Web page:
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Vitamyth

The average healthy person acquires all the nutrients the body needs in a well balanced diet. Numerous studies and meta-analysis research continues to suggest that taking vitamins is unnecessary and potentially harmful. Ronald Bailey of Reason magazine reports on two new studies that show high doses of vitamins may increase certain cancer and early death risks. Without strong evidence that vitamins help and more research that demonstrates they might hurt, Bailey labels taking megadoses a “superstition:”

A good definition of a superstition is “a belief or practice resulting from ignorance, fear of the unknown, trust in magic or chance, or a false conception of causation.” As data accumulate, taking megadoses of vitamins looks more and more like a superstition.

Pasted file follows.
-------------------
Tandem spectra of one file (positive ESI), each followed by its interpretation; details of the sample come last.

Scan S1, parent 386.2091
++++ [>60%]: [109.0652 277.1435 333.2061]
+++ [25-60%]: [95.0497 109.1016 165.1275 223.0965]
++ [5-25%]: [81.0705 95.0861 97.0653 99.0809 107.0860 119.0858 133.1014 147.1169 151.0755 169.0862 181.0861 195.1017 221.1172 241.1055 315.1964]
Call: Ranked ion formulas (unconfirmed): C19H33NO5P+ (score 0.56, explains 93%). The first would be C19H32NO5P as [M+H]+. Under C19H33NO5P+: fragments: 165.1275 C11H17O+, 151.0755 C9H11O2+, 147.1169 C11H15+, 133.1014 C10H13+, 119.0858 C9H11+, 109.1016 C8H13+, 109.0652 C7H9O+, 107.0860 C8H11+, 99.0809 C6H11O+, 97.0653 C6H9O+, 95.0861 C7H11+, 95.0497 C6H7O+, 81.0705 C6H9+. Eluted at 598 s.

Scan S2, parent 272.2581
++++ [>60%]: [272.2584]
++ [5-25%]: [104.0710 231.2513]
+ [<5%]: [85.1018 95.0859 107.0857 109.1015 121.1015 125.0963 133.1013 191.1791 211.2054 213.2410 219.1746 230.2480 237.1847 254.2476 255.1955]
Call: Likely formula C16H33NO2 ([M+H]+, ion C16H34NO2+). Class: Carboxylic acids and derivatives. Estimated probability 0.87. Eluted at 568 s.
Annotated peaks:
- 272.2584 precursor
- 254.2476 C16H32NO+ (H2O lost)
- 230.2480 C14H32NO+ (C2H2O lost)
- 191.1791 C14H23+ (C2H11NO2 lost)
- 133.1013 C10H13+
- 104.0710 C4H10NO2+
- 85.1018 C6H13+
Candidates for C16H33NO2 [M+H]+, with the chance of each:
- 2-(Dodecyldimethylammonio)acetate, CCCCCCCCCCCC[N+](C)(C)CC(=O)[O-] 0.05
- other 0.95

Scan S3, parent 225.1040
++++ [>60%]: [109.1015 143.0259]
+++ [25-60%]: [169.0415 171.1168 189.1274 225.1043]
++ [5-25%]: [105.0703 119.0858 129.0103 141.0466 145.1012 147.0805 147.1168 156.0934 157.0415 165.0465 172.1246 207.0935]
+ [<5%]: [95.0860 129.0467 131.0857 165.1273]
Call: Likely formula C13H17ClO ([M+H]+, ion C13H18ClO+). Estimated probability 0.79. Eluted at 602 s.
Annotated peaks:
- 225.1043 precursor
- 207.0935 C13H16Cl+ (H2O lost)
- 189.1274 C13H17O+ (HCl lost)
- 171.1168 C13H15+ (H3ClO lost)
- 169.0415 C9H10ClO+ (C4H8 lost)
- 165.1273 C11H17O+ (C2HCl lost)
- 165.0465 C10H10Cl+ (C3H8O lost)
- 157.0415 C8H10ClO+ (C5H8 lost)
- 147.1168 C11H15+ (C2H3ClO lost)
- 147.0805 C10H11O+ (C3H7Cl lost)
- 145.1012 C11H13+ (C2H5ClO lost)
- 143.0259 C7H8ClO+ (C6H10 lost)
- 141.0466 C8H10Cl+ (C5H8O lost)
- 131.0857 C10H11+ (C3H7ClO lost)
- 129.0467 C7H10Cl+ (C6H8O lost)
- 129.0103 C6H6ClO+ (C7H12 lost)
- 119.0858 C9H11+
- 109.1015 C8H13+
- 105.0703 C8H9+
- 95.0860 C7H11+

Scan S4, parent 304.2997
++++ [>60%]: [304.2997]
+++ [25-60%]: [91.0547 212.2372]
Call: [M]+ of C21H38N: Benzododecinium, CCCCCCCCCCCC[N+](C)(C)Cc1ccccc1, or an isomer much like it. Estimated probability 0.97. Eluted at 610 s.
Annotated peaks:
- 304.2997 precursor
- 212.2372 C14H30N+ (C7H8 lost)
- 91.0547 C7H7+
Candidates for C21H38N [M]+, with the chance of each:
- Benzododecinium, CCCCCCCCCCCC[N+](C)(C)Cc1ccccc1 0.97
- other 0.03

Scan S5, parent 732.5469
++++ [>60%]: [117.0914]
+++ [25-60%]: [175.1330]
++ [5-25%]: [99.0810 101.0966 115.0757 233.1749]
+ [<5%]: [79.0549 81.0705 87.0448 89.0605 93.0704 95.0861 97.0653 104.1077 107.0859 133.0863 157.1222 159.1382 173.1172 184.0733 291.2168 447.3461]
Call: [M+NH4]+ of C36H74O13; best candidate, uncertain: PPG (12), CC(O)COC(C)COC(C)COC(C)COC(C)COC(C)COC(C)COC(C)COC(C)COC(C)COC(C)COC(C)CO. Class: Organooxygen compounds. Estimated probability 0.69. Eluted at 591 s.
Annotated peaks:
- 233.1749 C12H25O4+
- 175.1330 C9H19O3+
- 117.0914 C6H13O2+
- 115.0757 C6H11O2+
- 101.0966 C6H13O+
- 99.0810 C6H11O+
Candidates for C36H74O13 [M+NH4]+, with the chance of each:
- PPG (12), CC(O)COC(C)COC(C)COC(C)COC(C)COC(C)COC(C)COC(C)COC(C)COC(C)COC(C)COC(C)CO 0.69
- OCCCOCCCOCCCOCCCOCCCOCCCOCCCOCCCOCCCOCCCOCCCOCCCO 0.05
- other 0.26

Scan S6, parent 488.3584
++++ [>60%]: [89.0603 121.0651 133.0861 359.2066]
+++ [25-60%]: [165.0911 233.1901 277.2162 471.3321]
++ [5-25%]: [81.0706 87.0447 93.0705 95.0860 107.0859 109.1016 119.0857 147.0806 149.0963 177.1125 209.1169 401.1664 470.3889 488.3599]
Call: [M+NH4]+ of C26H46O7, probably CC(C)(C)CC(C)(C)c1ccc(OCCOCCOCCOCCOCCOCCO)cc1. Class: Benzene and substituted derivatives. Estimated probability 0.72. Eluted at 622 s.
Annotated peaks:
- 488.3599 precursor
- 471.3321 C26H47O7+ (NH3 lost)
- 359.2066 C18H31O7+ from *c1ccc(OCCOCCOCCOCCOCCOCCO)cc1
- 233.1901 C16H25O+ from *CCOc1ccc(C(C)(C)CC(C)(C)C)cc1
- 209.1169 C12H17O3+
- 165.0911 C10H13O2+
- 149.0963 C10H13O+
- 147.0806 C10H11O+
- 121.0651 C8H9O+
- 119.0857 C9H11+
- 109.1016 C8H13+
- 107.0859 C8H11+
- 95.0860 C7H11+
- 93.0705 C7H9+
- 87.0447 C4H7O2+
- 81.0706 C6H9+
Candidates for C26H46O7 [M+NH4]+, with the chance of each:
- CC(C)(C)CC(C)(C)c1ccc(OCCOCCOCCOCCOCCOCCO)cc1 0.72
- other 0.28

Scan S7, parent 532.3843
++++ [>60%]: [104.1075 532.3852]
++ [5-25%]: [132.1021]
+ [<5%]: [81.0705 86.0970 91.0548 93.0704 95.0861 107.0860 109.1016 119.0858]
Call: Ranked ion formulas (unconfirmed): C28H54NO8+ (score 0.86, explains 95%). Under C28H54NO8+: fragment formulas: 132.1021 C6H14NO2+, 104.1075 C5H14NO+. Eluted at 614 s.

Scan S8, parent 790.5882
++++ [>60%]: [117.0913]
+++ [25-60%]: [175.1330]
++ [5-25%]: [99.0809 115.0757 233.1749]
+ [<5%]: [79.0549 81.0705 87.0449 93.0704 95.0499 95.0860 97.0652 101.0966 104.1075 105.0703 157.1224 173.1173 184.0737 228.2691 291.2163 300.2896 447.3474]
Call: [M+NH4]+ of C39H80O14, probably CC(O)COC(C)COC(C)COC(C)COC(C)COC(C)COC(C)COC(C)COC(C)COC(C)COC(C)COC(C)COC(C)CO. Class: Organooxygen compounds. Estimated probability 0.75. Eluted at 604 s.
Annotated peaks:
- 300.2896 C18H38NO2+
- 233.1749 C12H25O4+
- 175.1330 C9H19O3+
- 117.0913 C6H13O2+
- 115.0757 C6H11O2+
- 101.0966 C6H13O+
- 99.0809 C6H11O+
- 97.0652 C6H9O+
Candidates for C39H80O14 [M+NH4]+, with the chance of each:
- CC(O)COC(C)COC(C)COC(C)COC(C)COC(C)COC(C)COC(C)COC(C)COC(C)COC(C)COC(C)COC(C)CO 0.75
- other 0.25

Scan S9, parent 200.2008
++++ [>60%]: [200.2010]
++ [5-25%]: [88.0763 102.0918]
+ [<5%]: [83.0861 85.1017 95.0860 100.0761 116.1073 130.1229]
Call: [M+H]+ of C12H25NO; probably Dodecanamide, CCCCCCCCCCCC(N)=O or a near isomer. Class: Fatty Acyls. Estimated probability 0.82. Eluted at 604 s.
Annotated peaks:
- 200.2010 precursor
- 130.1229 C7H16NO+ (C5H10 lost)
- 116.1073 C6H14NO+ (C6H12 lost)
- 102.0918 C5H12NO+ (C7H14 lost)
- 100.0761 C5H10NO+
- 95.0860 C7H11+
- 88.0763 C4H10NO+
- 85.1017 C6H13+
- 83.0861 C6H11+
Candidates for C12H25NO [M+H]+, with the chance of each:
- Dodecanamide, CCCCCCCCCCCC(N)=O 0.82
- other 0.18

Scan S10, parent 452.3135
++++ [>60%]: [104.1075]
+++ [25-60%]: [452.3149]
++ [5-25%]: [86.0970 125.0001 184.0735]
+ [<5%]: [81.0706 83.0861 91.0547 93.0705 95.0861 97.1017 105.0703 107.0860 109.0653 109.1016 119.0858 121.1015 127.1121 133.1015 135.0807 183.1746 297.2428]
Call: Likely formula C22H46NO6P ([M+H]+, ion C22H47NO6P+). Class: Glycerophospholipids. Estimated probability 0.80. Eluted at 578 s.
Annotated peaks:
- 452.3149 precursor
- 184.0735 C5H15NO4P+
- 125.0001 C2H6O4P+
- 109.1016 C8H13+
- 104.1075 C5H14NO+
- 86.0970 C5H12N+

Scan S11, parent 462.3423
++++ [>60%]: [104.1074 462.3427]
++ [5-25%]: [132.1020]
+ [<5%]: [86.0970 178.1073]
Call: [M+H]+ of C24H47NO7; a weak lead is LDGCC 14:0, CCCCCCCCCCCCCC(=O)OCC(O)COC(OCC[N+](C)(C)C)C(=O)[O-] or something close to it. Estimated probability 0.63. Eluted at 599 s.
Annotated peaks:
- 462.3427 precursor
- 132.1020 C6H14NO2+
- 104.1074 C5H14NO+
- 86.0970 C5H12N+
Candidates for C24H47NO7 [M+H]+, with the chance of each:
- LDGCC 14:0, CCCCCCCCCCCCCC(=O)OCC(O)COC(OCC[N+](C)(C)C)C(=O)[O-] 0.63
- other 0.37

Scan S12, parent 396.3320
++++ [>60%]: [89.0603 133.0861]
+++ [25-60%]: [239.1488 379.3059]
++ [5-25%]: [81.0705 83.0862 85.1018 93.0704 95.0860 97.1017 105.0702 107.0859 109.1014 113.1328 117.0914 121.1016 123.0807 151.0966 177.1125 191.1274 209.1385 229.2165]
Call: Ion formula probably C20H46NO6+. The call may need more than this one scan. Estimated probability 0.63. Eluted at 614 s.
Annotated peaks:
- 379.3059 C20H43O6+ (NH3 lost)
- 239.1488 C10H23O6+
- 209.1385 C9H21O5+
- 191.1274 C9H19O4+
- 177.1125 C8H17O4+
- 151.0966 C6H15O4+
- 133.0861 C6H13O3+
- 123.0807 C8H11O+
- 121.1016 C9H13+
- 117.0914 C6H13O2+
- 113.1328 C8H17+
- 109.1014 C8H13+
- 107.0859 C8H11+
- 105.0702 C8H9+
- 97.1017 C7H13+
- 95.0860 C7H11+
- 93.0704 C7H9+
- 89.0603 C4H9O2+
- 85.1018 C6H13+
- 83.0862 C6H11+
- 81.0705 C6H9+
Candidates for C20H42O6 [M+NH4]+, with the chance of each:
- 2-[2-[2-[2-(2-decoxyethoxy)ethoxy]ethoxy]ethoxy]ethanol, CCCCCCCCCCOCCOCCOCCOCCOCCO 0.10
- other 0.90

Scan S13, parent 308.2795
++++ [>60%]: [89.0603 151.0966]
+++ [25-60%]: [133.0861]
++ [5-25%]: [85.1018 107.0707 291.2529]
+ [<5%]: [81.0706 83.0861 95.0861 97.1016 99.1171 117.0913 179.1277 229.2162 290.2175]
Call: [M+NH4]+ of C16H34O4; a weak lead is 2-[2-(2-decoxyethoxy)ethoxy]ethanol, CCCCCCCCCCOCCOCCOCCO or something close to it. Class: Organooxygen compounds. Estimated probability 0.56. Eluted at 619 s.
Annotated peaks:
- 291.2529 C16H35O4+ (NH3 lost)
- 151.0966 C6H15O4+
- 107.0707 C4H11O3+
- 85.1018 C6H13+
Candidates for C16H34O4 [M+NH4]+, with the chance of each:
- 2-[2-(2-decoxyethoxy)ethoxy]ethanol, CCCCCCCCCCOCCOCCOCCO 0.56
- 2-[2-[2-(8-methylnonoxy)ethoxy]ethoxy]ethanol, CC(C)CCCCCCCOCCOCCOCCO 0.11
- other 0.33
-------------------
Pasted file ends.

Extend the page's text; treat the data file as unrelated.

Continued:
Back in 2007, Dr. Larry Norton, a leading oncology researcher, gave a talk at the Aspen Ideas Festival that described vitamins’ cancer link. Listen to it all, but the relevant bit starts at 12:20 in the audio.

If you look at the entire world’s picture of published literature, vitamin supplementation shortens your life. Unless you’re vitamin deficient – in which case you should replace the specific vitamin you’re deficient in. It’s pretty hard to get vitamin deficient unless you have a malabsorption situation.

To answer Andrew Sullivan’s question, “But a multivitamin a day?”

Eating a good healthy diet and also taking a multivitamin is at the very very least doubling the vitamin level in your body… Imagine you doubled the water you drink, you’d be pretty bloated all the time… In some cases some of these super-vitamins that are out there are increasing levels 10, 20-fold of what’s considered an optimal amount in a diet at the present time.

Cancer cells are your own cells. They’re just more metabolically active and can use those megadoses of vitamins to reproduce. As with many other myths, believing them can lead to dangerous consequences.

(photo by Garry McLeod)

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